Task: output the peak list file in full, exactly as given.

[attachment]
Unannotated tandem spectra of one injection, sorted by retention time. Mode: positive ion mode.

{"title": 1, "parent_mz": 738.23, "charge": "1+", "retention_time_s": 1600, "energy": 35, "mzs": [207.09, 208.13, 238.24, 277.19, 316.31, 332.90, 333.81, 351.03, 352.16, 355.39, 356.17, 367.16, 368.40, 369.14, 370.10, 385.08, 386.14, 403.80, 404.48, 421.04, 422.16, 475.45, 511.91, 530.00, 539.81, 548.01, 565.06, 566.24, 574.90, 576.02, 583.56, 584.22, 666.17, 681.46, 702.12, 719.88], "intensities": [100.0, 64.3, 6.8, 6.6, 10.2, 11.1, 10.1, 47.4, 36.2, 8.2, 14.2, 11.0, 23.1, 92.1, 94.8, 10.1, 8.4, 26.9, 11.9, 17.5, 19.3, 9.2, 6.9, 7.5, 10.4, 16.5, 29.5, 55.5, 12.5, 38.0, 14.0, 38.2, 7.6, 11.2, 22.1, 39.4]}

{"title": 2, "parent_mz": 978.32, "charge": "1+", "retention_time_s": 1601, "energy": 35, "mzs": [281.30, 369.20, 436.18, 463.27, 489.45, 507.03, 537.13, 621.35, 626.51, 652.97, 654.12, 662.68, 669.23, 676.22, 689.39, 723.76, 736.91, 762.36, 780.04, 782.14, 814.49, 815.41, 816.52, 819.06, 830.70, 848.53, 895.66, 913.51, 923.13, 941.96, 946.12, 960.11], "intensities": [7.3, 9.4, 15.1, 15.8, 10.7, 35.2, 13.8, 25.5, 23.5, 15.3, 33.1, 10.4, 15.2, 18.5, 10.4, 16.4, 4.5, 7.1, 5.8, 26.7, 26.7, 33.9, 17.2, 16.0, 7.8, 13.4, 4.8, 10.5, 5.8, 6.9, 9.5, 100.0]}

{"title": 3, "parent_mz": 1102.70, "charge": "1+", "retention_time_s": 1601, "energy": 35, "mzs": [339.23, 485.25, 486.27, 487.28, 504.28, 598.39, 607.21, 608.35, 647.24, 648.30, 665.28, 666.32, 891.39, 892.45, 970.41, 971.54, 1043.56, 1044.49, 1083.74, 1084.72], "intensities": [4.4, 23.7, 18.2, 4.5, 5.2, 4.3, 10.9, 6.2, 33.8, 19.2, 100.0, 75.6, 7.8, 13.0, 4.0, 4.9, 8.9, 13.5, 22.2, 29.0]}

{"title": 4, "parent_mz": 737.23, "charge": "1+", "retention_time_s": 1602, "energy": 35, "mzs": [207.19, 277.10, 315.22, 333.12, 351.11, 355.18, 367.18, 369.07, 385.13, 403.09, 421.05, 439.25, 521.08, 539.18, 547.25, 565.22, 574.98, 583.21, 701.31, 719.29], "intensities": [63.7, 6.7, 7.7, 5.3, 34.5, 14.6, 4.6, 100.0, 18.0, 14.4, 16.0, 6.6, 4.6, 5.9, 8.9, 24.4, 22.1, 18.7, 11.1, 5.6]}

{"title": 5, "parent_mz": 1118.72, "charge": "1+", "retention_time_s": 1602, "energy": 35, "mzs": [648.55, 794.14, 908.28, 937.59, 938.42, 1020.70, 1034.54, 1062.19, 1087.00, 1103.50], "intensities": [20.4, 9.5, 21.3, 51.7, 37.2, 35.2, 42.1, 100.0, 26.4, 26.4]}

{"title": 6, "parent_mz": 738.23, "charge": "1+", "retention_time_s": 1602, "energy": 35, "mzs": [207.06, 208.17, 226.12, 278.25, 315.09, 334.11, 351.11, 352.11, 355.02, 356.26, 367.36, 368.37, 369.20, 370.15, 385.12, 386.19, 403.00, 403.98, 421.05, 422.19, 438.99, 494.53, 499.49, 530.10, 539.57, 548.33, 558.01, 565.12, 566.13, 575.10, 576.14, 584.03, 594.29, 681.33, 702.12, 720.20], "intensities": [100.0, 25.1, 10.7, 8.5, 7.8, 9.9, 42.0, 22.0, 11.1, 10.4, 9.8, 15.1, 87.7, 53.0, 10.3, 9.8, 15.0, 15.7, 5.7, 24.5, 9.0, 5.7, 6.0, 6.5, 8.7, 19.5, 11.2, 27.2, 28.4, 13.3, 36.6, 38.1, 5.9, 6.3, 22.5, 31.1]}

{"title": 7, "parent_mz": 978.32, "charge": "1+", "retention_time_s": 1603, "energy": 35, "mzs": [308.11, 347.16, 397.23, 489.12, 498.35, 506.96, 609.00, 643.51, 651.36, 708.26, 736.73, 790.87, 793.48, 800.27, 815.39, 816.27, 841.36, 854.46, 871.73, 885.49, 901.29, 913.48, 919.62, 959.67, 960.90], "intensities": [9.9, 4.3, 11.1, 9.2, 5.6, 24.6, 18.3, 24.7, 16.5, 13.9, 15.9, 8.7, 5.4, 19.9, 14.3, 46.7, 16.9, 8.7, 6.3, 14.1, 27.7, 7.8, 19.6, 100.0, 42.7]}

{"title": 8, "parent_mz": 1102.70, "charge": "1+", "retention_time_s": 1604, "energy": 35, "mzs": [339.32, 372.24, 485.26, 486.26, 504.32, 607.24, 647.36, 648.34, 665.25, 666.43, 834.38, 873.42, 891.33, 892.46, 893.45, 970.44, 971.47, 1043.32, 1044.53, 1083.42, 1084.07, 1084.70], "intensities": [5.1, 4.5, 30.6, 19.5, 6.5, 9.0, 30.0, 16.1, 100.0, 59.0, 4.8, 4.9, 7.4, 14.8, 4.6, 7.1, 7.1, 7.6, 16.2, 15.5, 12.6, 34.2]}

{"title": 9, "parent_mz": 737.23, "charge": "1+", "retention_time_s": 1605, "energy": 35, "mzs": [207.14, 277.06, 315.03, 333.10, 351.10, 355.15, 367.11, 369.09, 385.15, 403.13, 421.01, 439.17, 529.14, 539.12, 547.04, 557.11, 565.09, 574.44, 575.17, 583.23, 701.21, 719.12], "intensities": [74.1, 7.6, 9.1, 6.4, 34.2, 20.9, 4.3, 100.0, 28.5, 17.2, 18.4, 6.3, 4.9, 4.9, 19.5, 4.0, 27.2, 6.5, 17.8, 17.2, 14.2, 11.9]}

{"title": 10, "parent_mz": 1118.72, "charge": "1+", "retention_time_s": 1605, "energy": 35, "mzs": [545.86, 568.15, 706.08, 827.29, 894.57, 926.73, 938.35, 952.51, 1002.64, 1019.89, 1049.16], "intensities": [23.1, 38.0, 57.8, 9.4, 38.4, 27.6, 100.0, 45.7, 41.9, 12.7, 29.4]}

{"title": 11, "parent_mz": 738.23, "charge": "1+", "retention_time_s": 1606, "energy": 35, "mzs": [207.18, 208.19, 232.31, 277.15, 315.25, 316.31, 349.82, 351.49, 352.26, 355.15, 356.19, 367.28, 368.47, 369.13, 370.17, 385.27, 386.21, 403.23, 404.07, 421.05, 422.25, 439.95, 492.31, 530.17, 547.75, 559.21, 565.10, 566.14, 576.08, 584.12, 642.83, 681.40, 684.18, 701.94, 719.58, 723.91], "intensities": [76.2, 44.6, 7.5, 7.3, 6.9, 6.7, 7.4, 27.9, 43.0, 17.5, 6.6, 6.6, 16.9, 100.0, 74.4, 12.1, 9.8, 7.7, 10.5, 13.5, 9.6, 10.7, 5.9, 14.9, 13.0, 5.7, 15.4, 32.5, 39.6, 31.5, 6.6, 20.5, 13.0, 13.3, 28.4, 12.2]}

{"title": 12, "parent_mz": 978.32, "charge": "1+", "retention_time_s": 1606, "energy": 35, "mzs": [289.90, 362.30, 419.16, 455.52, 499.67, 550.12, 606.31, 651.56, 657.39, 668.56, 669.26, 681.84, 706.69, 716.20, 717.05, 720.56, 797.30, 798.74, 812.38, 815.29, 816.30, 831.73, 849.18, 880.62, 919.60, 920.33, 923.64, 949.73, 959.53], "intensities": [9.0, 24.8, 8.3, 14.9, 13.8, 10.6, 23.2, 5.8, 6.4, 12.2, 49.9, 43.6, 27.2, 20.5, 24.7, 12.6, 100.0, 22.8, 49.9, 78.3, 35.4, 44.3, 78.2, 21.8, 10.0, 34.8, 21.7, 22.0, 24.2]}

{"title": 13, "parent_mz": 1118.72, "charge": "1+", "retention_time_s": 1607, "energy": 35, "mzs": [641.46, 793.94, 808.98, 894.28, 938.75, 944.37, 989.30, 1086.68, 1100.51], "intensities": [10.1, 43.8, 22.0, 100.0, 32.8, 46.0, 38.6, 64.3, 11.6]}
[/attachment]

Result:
Unannotated tandem spectra of one injection, sorted by retention time. Mode: positive ion mode.

{"title": 1, "parent_mz": 738.23, "charge": "1+", "retention_time_s": 1600, "energy": 35, "mzs": [207.09, 208.13, 238.24, 277.19, 316.31, 332.90, 333.81, 351.03, 352.16, 355.39, 356.17, 367.16, 368.40, 369.14, 370.10, 385.08, 386.14, 403.80, 404.48, 421.04, 422.16, 475.45, 511.91, 530.00, 539.81, 548.01, 565.06, 566.24, 574.90, 576.02, 583.56, 584.22, 666.17, 681.46, 702.12, 719.88], "intensities": [100.0, 64.3, 6.8, 6.6, 10.2, 11.1, 10.1, 47.4, 36.2, 8.2, 14.2, 11.0, 23.1, 92.1, 94.8, 10.1, 8.4, 26.9, 11.9, 17.5, 19.3, 9.2, 6.9, 7.5, 10.4, 16.5, 29.5, 55.5, 12.5, 38.0, 14.0, 38.2, 7.6, 11.2, 22.1, 39.4]}

{"title": 2, "parent_mz": 978.32, "charge": "1+", "retention_time_s": 1601, "energy": 35, "mzs": [281.30, 369.20, 436.18, 463.27, 489.45, 507.03, 537.13, 621.35, 626.51, 652.97, 654.12, 662.68, 669.23, 676.22, 689.39, 723.76, 736.91, 762.36, 780.04, 782.14, 814.49, 815.41, 816.52, 819.06, 830.70, 848.53, 895.66, 913.51, 923.13, 941.96, 946.12, 960.11], "intensities": [7.3, 9.4, 15.1, 15.8, 10.7, 35.2, 13.8, 25.5, 23.5, 15.3, 33.1, 10.4, 15.2, 18.5, 10.4, 16.4, 4.5, 7.1, 5.8, 26.7, 26.7, 33.9, 17.2, 16.0, 7.8, 13.4, 4.8, 10.5, 5.8, 6.9, 9.5, 100.0]}

{"title": 3, "parent_mz": 1102.70, "charge": "1+", "retention_time_s": 1601, "energy": 35, "mzs": [339.23, 485.25, 486.27, 487.28, 504.28, 598.39, 607.21, 608.35, 647.24, 648.30, 665.28, 666.32, 891.39, 892.45, 970.41, 971.54, 1043.56, 1044.49, 1083.74, 1084.72], "intensities": [4.4, 23.7, 18.2, 4.5, 5.2, 4.3, 10.9, 6.2, 33.8, 19.2, 100.0, 75.6, 7.8, 13.0, 4.0, 4.9, 8.9, 13.5, 22.2, 29.0]}

{"title": 4, "parent_mz": 737.23, "charge": "1+", "retention_time_s": 1602, "energy": 35, "mzs": [207.19, 277.10, 315.22, 333.12, 351.11, 355.18, 367.18, 369.07, 385.13, 403.09, 421.05, 439.25, 521.08, 539.18, 547.25, 565.22, 574.98, 583.21, 701.31, 719.29], "intensities": [63.7, 6.7, 7.7, 5.3, 34.5, 14.6, 4.6, 100.0, 18.0, 14.4, 16.0, 6.6, 4.6, 5.9, 8.9, 24.4, 22.1, 18.7, 11.1, 5.6]}

{"title": 5, "parent_mz": 1118.72, "charge": "1+", "retention_time_s": 1602, "energy": 35, "mzs": [648.55, 794.14, 908.28, 937.59, 938.42, 1020.70, 1034.54, 1062.19, 1087.00, 1103.50], "intensities": [20.4, 9.5, 21.3, 51.7, 37.2, 35.2, 42.1, 100.0, 26.4, 26.4]}

{"title": 6, "parent_mz": 738.23, "charge": "1+", "retention_time_s": 1602, "energy": 35, "mzs": [207.06, 208.17, 226.12, 278.25, 315.09, 334.11, 351.11, 352.11, 355.02, 356.26, 367.36, 368.37, 369.20, 370.15, 385.12, 386.19, 403.00, 403.98, 421.05, 422.19, 438.99, 494.53, 499.49, 530.10, 539.57, 548.33, 558.01, 565.12, 566.13, 575.10, 576.14, 584.03, 594.29, 681.33, 702.12, 720.20], "intensities": [100.0, 25.1, 10.7, 8.5, 7.8, 9.9, 42.0, 22.0, 11.1, 10.4, 9.8, 15.1, 87.7, 53.0, 10.3, 9.8, 15.0, 15.7, 5.7, 24.5, 9.0, 5.7, 6.0, 6.5, 8.7, 19.5, 11.2, 27.2, 28.4, 13.3, 36.6, 38.1, 5.9, 6.3, 22.5, 31.1]}

{"title": 7, "parent_mz": 978.32, "charge": "1+", "retention_time_s": 1603, "energy": 35, "mzs": [308.11, 347.16, 397.23, 489.12, 498.35, 506.96, 609.00, 643.51, 651.36, 708.26, 736.73, 790.87, 793.48, 800.27, 815.39, 816.27, 841.36, 854.46, 871.73, 885.49, 901.29, 913.48, 919.62, 959.67, 960.90], "intensities": [9.9, 4.3, 11.1, 9.2, 5.6, 24.6, 18.3, 24.7, 16.5, 13.9, 15.9, 8.7, 5.4, 19.9, 14.3, 46.7, 16.9, 8.7, 6.3, 14.1, 27.7, 7.8, 19.6, 100.0, 42.7]}

{"title": 8, "parent_mz": 1102.70, "charge": "1+", "retention_time_s": 1604, "energy": 35, "mzs": [339.32, 372.24, 485.26, 486.26, 504.32, 607.24, 647.36, 648.34, 665.25, 666.43, 834.38, 873.42, 891.33, 892.46, 893.45, 970.44, 971.47, 1043.32, 1044.53, 1083.42, 1084.07, 1084.70], "intensities": [5.1, 4.5, 30.6, 19.5, 6.5, 9.0, 30.0, 16.1, 100.0, 59.0, 4.8, 4.9, 7.4, 14.8, 4.6, 7.1, 7.1, 7.6, 16.2, 15.5, 12.6, 34.2]}

{"title": 9, "parent_mz": 737.23, "charge": "1+", "retention_time_s": 1605, "energy": 35, "mzs": [207.14, 277.06, 315.03, 333.10, 351.10, 355.15, 367.11, 369.09, 385.15, 403.13, 421.01, 439.17, 529.14, 539.12, 547.04, 557.11, 565.09, 574.44, 575.17, 583.23, 701.21, 719.12], "intensities": [74.1, 7.6, 9.1, 6.4, 34.2, 20.9, 4.3, 100.0, 28.5, 17.2, 18.4, 6.3, 4.9, 4.9, 19.5, 4.0, 27.2, 6.5, 17.8, 17.2, 14.2, 11.9]}

{"title": 10, "parent_mz": 1118.72, "charge": "1+", "retention_time_s": 1605, "energy": 35, "mzs": [545.86, 568.15, 706.08, 827.29, 894.57, 926.73, 938.35, 952.51, 1002.64, 1019.89, 1049.16], "intensities": [23.1, 38.0, 57.8, 9.4, 38.4, 27.6, 100.0, 45.7, 41.9, 12.7, 29.4]}

{"title": 11, "parent_mz": 738.23, "charge": "1+", "retention_time_s": 1606, "energy": 35, "mzs": [207.18, 208.19, 232.31, 277.15, 315.25, 316.31, 349.82, 351.49, 352.26, 355.15, 356.19, 367.28, 368.47, 369.13, 370.17, 385.27, 386.21, 403.23, 404.07, 421.05, 422.25, 439.95, 492.31, 530.17, 547.75, 559.21, 565.10, 566.14, 576.08, 584.12, 642.83, 681.40, 684.18, 701.94, 719.58, 723.91], "intensities": [76.2, 44.6, 7.5, 7.3, 6.9, 6.7, 7.4, 27.9, 43.0, 17.5, 6.6, 6.6, 16.9, 100.0, 74.4, 12.1, 9.8, 7.7, 10.5, 13.5, 9.6, 10.7, 5.9, 14.9, 13.0, 5.7, 15.4, 32.5, 39.6, 31.5, 6.6, 20.5, 13.0, 13.3, 28.4, 12.2]}

{"title": 12, "parent_mz": 978.32, "charge": "1+", "retention_time_s": 1606, "energy": 35, "mzs": [289.90, 362.30, 419.16, 455.52, 499.67, 550.12, 606.31, 651.56, 657.39, 668.56, 669.26, 681.84, 706.69, 716.20, 717.05, 720.56, 797.30, 798.74, 812.38, 815.29, 816.30, 831.73, 849.18, 880.62, 919.60, 920.33, 923.64, 949.73, 959.53], "intensities": [9.0, 24.8, 8.3, 14.9, 13.8, 10.6, 23.2, 5.8, 6.4, 12.2, 49.9, 43.6, 27.2, 20.5, 24.7, 12.6, 100.0, 22.8, 49.9, 78.3, 35.4, 44.3, 78.2, 21.8, 10.0, 34.8, 21.7, 22.0, 24.2]}

{"title": 13, "parent_mz": 1118.72, "charge": "1+", "retention_time_s": 1607, "energy": 35, "mzs": [641.46, 793.94, 808.98, 894.28, 938.75, 944.37, 989.30, 1086.68, 1100.51], "intensities": [10.1, 43.8, 22.0, 100.0, 32.8, 46.0, 38.6, 64.3, 11.6]}